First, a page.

Lentil HistoryLentils, botanically-known as Lens culinaris esculenta, have been a source of sustenance for our ancestors since prehistoric times. The word lentils comes from the Latin lens, and indeed, this bean cousin is shaped like the double convex optic lens which took its name from the lentil.
Lentil artifacts have been found on archeological digs dating back 8,000 years, and The Bible's book of Genesis tells the story of Esau, who gave up his birthright for a bowl of crimson lentils and a loaf of bread. As a tasty and plentiful source of protein, lentils graced the tables of peasants and kings alike. Poor Catholics who could not afford fish during the season of Lent substituted lentils.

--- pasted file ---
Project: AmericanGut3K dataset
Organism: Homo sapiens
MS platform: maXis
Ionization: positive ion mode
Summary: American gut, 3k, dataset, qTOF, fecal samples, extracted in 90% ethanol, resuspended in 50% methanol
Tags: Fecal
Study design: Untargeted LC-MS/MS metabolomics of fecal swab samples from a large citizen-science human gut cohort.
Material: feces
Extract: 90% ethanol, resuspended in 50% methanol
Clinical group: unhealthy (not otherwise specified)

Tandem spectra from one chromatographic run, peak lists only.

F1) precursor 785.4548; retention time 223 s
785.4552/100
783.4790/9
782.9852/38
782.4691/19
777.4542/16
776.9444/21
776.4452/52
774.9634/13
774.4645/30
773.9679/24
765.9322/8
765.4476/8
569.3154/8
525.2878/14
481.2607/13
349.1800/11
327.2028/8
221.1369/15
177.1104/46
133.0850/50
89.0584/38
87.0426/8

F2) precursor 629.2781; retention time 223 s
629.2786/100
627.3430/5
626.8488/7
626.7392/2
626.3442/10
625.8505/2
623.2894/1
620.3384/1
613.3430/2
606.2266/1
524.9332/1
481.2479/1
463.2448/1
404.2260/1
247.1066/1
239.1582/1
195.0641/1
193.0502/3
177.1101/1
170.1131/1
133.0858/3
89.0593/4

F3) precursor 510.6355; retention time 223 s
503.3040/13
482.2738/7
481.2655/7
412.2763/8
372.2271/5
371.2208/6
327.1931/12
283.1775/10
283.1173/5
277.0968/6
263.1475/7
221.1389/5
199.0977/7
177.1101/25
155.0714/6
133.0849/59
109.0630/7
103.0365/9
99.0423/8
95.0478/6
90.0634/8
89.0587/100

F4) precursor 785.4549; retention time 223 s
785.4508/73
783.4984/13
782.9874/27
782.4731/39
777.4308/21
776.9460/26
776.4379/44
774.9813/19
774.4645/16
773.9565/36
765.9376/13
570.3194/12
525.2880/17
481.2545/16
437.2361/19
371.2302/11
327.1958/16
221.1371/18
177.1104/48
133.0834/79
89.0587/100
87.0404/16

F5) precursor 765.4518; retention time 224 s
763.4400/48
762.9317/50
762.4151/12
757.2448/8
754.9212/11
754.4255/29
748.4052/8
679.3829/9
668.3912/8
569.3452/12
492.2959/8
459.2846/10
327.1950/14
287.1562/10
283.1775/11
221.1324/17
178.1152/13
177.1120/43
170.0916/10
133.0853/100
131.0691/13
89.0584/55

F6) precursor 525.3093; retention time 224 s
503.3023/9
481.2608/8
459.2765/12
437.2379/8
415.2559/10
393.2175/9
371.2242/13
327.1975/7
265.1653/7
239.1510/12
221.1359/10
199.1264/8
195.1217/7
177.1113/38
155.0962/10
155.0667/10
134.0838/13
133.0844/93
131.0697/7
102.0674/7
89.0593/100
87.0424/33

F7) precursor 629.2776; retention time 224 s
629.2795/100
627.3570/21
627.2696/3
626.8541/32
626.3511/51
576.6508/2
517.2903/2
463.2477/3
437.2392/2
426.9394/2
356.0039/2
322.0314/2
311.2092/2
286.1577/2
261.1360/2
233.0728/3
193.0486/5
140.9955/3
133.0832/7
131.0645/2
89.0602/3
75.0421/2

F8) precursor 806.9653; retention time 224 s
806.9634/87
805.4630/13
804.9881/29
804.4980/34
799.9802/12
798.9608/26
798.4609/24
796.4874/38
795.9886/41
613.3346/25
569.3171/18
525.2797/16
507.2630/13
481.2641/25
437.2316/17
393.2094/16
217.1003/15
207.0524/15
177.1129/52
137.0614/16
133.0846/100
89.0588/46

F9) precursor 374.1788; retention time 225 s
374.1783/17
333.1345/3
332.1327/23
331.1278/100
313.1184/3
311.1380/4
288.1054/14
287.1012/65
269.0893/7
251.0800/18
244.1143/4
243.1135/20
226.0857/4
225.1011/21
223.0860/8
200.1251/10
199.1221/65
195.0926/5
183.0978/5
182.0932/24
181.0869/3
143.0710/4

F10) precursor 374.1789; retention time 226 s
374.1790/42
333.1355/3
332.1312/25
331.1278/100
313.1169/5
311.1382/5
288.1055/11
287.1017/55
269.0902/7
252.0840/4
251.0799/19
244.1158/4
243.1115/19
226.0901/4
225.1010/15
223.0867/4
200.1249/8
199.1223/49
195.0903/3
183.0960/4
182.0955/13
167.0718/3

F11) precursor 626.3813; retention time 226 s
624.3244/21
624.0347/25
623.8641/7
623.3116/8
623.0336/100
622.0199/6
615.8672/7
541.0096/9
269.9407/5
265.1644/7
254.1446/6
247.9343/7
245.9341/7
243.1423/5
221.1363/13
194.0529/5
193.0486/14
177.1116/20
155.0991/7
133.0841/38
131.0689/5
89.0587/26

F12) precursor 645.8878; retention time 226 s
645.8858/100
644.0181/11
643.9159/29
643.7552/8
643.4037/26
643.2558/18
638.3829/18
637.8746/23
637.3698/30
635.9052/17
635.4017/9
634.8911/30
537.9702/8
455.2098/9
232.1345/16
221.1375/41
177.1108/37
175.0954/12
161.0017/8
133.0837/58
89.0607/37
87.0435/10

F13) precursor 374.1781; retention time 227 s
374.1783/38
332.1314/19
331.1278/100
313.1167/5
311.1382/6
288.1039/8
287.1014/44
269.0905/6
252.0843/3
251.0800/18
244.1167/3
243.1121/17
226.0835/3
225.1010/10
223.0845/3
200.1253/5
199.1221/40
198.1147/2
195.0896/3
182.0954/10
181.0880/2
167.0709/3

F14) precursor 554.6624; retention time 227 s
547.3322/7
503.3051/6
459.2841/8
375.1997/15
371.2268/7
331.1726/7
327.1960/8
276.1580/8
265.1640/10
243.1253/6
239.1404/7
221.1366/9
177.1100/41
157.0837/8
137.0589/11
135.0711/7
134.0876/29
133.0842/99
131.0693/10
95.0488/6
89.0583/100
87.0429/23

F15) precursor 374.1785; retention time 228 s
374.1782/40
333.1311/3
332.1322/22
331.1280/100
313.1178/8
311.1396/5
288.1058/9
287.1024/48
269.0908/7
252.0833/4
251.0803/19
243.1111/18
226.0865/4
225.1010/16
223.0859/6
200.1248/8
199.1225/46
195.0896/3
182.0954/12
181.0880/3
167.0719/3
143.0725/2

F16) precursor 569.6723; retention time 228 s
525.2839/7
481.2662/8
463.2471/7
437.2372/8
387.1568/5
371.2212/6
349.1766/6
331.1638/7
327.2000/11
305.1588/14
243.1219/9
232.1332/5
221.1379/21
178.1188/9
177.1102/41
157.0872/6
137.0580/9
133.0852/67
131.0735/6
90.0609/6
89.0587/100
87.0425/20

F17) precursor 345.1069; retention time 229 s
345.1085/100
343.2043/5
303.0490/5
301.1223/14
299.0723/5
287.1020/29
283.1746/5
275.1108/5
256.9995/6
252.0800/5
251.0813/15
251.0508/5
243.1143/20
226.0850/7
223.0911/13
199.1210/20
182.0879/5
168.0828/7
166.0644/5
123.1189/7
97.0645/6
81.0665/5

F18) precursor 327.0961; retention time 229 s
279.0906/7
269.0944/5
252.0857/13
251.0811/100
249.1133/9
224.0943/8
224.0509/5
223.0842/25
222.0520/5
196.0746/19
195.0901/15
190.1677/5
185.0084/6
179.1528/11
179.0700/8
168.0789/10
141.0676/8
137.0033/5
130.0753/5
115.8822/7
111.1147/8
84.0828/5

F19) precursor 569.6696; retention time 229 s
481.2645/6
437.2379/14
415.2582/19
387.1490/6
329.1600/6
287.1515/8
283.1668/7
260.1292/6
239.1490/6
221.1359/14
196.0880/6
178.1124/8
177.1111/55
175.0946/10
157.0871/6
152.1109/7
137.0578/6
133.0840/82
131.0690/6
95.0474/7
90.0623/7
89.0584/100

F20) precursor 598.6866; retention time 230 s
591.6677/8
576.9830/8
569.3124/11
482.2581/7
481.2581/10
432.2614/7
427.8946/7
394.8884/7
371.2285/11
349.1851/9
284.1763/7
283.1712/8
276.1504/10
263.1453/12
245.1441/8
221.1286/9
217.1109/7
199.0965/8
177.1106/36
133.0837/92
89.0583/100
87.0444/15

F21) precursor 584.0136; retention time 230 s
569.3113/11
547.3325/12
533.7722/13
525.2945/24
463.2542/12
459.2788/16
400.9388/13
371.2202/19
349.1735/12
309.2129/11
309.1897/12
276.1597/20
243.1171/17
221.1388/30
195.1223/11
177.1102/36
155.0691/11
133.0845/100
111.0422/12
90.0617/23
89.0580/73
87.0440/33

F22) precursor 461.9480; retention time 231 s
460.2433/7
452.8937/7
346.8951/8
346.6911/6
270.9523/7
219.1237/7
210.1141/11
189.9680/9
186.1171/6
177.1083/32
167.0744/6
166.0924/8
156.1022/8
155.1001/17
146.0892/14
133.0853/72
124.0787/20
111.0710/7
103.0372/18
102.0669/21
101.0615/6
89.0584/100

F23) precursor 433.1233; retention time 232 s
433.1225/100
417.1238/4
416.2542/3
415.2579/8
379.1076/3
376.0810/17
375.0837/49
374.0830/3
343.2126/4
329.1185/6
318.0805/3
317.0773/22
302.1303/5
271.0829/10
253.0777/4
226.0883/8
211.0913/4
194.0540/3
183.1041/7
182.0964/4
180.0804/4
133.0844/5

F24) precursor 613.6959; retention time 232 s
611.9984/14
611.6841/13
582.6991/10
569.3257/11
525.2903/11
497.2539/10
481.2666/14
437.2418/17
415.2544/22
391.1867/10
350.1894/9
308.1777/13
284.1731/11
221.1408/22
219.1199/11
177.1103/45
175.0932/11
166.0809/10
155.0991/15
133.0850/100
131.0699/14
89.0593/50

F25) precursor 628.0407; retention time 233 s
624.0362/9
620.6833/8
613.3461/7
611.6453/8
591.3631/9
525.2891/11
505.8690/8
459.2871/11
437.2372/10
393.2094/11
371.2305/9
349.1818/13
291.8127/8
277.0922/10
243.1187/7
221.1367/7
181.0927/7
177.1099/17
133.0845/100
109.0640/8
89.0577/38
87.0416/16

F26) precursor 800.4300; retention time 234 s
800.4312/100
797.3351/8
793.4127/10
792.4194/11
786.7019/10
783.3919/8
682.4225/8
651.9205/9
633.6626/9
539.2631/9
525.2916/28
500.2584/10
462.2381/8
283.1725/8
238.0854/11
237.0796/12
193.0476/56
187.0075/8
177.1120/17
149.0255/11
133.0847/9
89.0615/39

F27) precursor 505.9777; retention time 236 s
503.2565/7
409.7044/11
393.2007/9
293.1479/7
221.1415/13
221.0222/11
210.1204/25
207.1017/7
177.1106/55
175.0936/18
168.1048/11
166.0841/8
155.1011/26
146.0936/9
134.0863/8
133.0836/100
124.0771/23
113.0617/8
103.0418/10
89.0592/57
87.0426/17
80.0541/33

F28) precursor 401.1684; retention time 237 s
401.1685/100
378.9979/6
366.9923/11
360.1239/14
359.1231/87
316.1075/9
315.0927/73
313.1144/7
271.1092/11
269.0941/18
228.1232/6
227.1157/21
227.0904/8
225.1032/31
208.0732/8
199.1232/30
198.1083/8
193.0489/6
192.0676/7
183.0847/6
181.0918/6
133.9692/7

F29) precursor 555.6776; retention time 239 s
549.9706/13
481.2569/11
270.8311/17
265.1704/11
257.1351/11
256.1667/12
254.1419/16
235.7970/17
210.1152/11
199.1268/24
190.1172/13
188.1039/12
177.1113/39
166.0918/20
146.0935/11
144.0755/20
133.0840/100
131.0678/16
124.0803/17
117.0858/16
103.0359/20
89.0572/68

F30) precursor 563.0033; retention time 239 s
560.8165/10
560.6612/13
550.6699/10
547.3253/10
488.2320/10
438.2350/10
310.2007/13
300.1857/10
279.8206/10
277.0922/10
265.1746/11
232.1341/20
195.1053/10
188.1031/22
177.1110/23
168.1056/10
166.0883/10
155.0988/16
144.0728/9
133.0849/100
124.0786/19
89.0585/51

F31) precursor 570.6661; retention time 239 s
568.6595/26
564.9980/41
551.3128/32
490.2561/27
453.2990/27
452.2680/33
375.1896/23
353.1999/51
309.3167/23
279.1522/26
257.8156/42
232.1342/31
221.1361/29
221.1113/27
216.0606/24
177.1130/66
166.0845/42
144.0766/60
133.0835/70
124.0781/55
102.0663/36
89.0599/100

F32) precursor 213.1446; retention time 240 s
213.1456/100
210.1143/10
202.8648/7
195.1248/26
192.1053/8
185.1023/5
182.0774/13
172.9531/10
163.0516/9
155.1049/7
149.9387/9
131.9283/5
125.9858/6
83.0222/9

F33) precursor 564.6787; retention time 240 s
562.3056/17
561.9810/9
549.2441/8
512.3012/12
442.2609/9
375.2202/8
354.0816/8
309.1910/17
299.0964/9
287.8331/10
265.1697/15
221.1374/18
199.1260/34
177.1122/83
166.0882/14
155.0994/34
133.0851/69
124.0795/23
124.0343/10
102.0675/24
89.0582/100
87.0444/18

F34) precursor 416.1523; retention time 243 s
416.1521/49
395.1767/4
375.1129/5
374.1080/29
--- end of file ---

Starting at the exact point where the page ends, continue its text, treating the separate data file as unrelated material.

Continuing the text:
Thought to have originated in the Near East or Mediterranean area, lentils (known as dal or dahl in India) are small disks resembling a flat baby pea. When halved, dried lentils resemble their split pea cousins. They grow two to a pod and are dried after harvesting.
There are hundreds of varieties of lentils, with as many as fifty or more cultivated for food. They come in a variety of colors, with red, brown, and green being the most popular. Lentils have an earthy, nutty flavor, and some varieties lend a slight peppery touch to the palate.
More About Lentils and Lentil Recipes:• Lentil Selection and Storage
• Lentil Cooking Tips and Preparation
• Lentil Equivalents
• Lentil History
• Lentil Recipes
Lentil Photo © 2007 Peggy Trowbridge Filippone, licensed to About.com, Inc.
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